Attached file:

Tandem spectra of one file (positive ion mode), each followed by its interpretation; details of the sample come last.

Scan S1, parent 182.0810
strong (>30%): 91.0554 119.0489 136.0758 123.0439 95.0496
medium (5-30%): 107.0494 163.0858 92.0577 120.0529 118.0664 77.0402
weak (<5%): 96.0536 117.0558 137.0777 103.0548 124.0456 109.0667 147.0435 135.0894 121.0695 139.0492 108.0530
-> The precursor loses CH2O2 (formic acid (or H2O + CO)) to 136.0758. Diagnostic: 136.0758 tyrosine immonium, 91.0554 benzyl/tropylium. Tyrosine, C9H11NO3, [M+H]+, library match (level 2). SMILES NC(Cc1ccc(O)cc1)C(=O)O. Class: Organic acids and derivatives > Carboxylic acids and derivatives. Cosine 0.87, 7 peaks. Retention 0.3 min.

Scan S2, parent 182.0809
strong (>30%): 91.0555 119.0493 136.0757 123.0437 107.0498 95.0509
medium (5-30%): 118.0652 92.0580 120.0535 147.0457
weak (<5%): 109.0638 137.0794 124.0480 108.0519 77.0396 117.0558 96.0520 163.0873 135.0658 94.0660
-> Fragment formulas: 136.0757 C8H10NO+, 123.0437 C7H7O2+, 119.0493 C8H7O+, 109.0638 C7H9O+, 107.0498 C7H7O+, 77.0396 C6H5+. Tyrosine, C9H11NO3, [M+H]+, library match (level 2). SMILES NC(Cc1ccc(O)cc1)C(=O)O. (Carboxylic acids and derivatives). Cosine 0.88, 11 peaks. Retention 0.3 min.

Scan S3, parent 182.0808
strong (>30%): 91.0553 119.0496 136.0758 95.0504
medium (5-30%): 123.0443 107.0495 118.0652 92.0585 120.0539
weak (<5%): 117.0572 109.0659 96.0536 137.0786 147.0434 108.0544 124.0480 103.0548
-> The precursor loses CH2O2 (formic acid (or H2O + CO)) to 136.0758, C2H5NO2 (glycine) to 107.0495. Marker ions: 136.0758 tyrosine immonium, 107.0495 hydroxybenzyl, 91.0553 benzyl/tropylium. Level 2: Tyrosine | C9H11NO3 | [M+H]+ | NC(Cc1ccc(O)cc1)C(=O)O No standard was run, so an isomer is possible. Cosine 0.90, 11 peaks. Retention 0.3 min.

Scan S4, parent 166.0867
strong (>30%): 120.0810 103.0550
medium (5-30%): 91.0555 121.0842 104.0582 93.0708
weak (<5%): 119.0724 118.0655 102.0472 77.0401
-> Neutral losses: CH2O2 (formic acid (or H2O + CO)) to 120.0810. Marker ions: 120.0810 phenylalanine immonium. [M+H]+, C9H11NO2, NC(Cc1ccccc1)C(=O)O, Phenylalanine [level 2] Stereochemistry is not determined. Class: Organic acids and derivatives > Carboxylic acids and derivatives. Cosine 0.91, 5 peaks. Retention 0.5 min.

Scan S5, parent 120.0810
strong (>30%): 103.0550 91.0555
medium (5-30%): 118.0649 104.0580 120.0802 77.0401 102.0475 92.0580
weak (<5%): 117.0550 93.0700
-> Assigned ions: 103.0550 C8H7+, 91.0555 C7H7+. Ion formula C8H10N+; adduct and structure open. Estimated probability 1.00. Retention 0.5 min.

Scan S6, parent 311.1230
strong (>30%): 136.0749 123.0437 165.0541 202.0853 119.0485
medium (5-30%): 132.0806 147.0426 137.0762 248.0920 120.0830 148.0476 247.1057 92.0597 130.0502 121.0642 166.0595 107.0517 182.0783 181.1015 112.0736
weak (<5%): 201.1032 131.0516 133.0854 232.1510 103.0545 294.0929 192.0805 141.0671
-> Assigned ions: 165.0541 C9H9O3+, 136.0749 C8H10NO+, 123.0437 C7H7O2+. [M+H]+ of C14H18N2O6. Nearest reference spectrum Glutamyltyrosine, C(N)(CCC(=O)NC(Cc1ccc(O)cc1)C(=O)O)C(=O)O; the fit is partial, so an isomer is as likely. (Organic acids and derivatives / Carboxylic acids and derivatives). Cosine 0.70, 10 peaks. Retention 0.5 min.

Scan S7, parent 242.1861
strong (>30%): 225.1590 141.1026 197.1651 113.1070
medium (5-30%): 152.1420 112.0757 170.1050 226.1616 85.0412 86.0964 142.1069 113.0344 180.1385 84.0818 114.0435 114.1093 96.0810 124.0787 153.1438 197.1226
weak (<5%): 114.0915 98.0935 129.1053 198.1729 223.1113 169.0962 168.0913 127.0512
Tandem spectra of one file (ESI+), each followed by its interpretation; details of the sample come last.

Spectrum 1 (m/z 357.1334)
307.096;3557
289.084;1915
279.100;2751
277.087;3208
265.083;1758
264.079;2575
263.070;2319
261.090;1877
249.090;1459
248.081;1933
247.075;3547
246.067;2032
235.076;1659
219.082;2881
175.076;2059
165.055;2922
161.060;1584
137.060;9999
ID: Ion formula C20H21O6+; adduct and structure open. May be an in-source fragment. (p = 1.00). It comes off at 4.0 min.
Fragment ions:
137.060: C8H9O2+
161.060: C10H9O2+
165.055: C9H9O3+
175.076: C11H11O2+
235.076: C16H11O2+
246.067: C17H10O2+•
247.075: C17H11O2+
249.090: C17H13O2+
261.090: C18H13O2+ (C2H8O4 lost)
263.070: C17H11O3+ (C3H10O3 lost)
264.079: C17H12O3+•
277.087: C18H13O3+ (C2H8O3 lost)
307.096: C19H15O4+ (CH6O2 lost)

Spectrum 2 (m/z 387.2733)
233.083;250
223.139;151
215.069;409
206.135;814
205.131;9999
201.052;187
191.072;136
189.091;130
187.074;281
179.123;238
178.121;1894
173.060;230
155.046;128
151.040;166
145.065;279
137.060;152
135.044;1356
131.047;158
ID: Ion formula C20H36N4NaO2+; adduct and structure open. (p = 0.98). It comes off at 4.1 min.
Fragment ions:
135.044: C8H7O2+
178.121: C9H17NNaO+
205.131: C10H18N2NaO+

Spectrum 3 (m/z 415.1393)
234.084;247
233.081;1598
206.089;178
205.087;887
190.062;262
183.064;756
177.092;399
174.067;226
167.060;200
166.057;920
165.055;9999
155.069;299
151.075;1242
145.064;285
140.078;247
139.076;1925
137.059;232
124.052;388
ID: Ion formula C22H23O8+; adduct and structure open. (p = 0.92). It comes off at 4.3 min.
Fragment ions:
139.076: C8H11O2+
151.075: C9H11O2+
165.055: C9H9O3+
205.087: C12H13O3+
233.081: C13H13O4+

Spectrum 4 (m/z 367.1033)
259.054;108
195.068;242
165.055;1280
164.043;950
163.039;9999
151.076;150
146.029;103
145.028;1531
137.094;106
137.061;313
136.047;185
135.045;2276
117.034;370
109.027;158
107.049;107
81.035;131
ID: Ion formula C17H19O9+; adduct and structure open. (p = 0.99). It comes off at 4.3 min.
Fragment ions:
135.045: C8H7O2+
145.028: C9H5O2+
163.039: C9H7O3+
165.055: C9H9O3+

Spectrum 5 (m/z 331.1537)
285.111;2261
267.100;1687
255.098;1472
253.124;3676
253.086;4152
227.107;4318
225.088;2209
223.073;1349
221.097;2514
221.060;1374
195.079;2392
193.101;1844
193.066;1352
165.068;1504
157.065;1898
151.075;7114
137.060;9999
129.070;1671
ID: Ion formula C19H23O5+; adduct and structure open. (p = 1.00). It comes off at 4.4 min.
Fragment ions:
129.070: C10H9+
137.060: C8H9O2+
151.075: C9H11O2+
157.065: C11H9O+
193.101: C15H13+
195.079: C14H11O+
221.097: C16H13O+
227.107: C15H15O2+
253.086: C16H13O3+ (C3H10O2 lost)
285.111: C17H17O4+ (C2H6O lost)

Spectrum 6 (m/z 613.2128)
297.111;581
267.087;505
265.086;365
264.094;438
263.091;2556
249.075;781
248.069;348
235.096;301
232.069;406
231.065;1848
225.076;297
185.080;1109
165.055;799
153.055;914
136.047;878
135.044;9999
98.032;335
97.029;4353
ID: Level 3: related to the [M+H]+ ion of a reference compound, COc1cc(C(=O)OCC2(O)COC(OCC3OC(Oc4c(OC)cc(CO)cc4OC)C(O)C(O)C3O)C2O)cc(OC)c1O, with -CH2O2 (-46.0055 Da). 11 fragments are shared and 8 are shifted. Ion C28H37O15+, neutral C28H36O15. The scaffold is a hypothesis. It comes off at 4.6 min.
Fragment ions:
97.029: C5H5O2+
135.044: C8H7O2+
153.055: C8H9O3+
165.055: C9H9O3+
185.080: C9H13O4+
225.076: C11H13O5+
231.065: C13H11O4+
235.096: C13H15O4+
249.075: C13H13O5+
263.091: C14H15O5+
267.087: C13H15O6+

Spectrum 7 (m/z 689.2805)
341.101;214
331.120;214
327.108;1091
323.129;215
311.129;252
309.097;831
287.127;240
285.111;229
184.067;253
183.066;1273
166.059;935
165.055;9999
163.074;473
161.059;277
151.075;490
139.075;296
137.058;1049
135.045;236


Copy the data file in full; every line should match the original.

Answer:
Tandem spectra of one file (positive ion mode), each followed by its interpretation; details of the sample come last.

Scan S1, parent 182.0810
strong (>30%): 91.0554 119.0489 136.0758 123.0439 95.0496
medium (5-30%): 107.0494 163.0858 92.0577 120.0529 118.0664 77.0402
weak (<5%): 96.0536 117.0558 137.0777 103.0548 124.0456 109.0667 147.0435 135.0894 121.0695 139.0492 108.0530
-> The precursor loses CH2O2 (formic acid (or H2O + CO)) to 136.0758. Diagnostic: 136.0758 tyrosine immonium, 91.0554 benzyl/tropylium. Tyrosine, C9H11NO3, [M+H]+, library match (level 2). SMILES NC(Cc1ccc(O)cc1)C(=O)O. Class: Organic acids and derivatives > Carboxylic acids and derivatives. Cosine 0.87, 7 peaks. Retention 0.3 min.

Scan S2, parent 182.0809
strong (>30%): 91.0555 119.0493 136.0757 123.0437 107.0498 95.0509
medium (5-30%): 118.0652 92.0580 120.0535 147.0457
weak (<5%): 109.0638 137.0794 124.0480 108.0519 77.0396 117.0558 96.0520 163.0873 135.0658 94.0660
-> Fragment formulas: 136.0757 C8H10NO+, 123.0437 C7H7O2+, 119.0493 C8H7O+, 109.0638 C7H9O+, 107.0498 C7H7O+, 77.0396 C6H5+. Tyrosine, C9H11NO3, [M+H]+, library match (level 2). SMILES NC(Cc1ccc(O)cc1)C(=O)O. (Carboxylic acids and derivatives). Cosine 0.88, 11 peaks. Retention 0.3 min.

Scan S3, parent 182.0808
strong (>30%): 91.0553 119.0496 136.0758 95.0504
medium (5-30%): 123.0443 107.0495 118.0652 92.0585 120.0539
weak (<5%): 117.0572 109.0659 96.0536 137.0786 147.0434 108.0544 124.0480 103.0548
-> The precursor loses CH2O2 (formic acid (or H2O + CO)) to 136.0758, C2H5NO2 (glycine) to 107.0495. Marker ions: 136.0758 tyrosine immonium, 107.0495 hydroxybenzyl, 91.0553 benzyl/tropylium. Level 2: Tyrosine | C9H11NO3 | [M+H]+ | NC(Cc1ccc(O)cc1)C(=O)O No standard was run, so an isomer is possible. Cosine 0.90, 11 peaks. Retention 0.3 min.

Scan S4, parent 166.0867
strong (>30%): 120.0810 103.0550
medium (5-30%): 91.0555 121.0842 104.0582 93.0708
weak (<5%): 119.0724 118.0655 102.0472 77.0401
-> Neutral losses: CH2O2 (formic acid (or H2O + CO)) to 120.0810. Marker ions: 120.0810 phenylalanine immonium. [M+H]+, C9H11NO2, NC(Cc1ccccc1)C(=O)O, Phenylalanine [level 2] Stereochemistry is not determined. Class: Organic acids and derivatives > Carboxylic acids and derivatives. Cosine 0.91, 5 peaks. Retention 0.5 min.

Scan S5, parent 120.0810
strong (>30%): 103.0550 91.0555
medium (5-30%): 118.0649 104.0580 120.0802 77.0401 102.0475 92.0580
weak (<5%): 117.0550 93.0700
-> Assigned ions: 103.0550 C8H7+, 91.0555 C7H7+. Ion formula C8H10N+; adduct and structure open. Estimated probability 1.00. Retention 0.5 min.

Scan S6, parent 311.1230
strong (>30%): 136.0749 123.0437 165.0541 202.0853 119.0485
medium (5-30%): 132.0806 147.0426 137.0762 248.0920 120.0830 148.0476 247.1057 92.0597 130.0502 121.0642 166.0595 107.0517 182.0783 181.1015 112.0736
weak (<5%): 201.1032 131.0516 133.0854 232.1510 103.0545 294.0929 192.0805 141.0671
-> Assigned ions: 165.0541 C9H9O3+, 136.0749 C8H10NO+, 123.0437 C7H7O2+. [M+H]+ of C14H18N2O6. Nearest reference spectrum Glutamyltyrosine, C(N)(CCC(=O)NC(Cc1ccc(O)cc1)C(=O)O)C(=O)O; the fit is partial, so an isomer is as likely. (Organic acids and derivatives / Carboxylic acids and derivatives). Cosine 0.70, 10 peaks. Retention 0.5 min.

Scan S7, parent 242.1861
strong (>30%): 225.1590 141.1026 197.1651 113.1070
medium (5-30%): 152.1420 112.0757 170.1050 226.1616 85.0412 86.0964 142.1069 113.0344 180.1385 84.0818 114.0435 114.1093 96.0810 124.0787 153.1438 197.1226
weak (<5%): 114.0915 98.0935 129.1053 198.1729 223.1113 169.0962 168.0913 127.0512
Tandem spectra of one file (ESI+), each followed by its interpretation; details of the sample come last.

Spectrum 1 (m/z 357.1334)
307.096;3557
289.084;1915
279.100;2751
277.087;3208
265.083;1758
264.079;2575
263.070;2319
261.090;1877
249.090;1459
248.081;1933
247.075;3547
246.067;2032
235.076;1659
219.082;2881
175.076;2059
165.055;2922
161.060;1584
137.060;9999
ID: Ion formula C20H21O6+; adduct and structure open. May be an in-source fragment. (p = 1.00). It comes off at 4.0 min.
Fragment ions:
137.060: C8H9O2+
161.060: C10H9O2+
165.055: C9H9O3+
175.076: C11H11O2+
235.076: C16H11O2+
246.067: C17H10O2+•
247.075: C17H11O2+
249.090: C17H13O2+
261.090: C18H13O2+ (C2H8O4 lost)
263.070: C17H11O3+ (C3H10O3 lost)
264.079: C17H12O3+•
277.087: C18H13O3+ (C2H8O3 lost)
307.096: C19H15O4+ (CH6O2 lost)

Spectrum 2 (m/z 387.2733)
233.083;250
223.139;151
215.069;409
206.135;814
205.131;9999
201.052;187
191.072;136
189.091;130
187.074;281
179.123;238
178.121;1894
173.060;230
155.046;128
151.040;166
145.065;279
137.060;152
135.044;1356
131.047;158
ID: Ion formula C20H36N4NaO2+; adduct and structure open. (p = 0.98). It comes off at 4.1 min.
Fragment ions:
135.044: C8H7O2+
178.121: C9H17NNaO+
205.131: C10H18N2NaO+

Spectrum 3 (m/z 415.1393)
234.084;247
233.081;1598
206.089;178
205.087;887
190.062;262
183.064;756
177.092;399
174.067;226
167.060;200
166.057;920
165.055;9999
155.069;299
151.075;1242
145.064;285
140.078;247
139.076;1925
137.059;232
124.052;388
ID: Ion formula C22H23O8+; adduct and structure open. (p = 0.92). It comes off at 4.3 min.
Fragment ions:
139.076: C8H11O2+
151.075: C9H11O2+
165.055: C9H9O3+
205.087: C12H13O3+
233.081: C13H13O4+

Spectrum 4 (m/z 367.1033)
259.054;108
195.068;242
165.055;1280
164.043;950
163.039;9999
151.076;150
146.029;103
145.028;1531
137.094;106
137.061;313
136.047;185
135.045;2276
117.034;370
109.027;158
107.049;107
81.035;131
ID: Ion formula C17H19O9+; adduct and structure open. (p = 0.99). It comes off at 4.3 min.
Fragment ions:
135.045: C8H7O2+
145.028: C9H5O2+
163.039: C9H7O3+
165.055: C9H9O3+

Spectrum 5 (m/z 331.1537)
285.111;2261
267.100;1687
255.098;1472
253.124;3676
253.086;4152
227.107;4318
225.088;2209
223.073;1349
221.097;2514
221.060;1374
195.079;2392
193.101;1844
193.066;1352
165.068;1504
157.065;1898
151.075;7114
137.060;9999
129.070;1671
ID: Ion formula C19H23O5+; adduct and structure open. (p = 1.00). It comes off at 4.4 min.
Fragment ions:
129.070: C10H9+
137.060: C8H9O2+
151.075: C9H11O2+
157.065: C11H9O+
193.101: C15H13+
195.079: C14H11O+
221.097: C16H13O+
227.107: C15H15O2+
253.086: C16H13O3+ (C3H10O2 lost)
285.111: C17H17O4+ (C2H6O lost)

Spectrum 6 (m/z 613.2128)
297.111;581
267.087;505
265.086;365
264.094;438
263.091;2556
249.075;781
248.069;348
235.096;301
232.069;406
231.065;1848
225.076;297
185.080;1109
165.055;799
153.055;914
136.047;878
135.044;9999
98.032;335
97.029;4353
ID: Level 3: related to the [M+H]+ ion of a reference compound, COc1cc(C(=O)OCC2(O)COC(OCC3OC(Oc4c(OC)cc(CO)cc4OC)C(O)C(O)C3O)C2O)cc(OC)c1O, with -CH2O2 (-46.0055 Da). 11 fragments are shared and 8 are shifted. Ion C28H37O15+, neutral C28H36O15. The scaffold is a hypothesis. It comes off at 4.6 min.
Fragment ions:
97.029: C5H5O2+
135.044: C8H7O2+
153.055: C8H9O3+
165.055: C9H9O3+
185.080: C9H13O4+
225.076: C11H13O5+
231.065: C13H11O4+
235.096: C13H15O4+
249.075: C13H13O5+
263.091: C14H15O5+
267.087: C13H15O6+

Spectrum 7 (m/z 689.2805)
341.101;214
331.120;214
327.108;1091
323.129;215
311.129;252
309.097;831
287.127;240
285.111;229
184.067;253
183.066;1273
166.059;935
165.055;9999
163.074;473
161.059;277
151.075;490
139.075;296
137.058;1049
135.045;236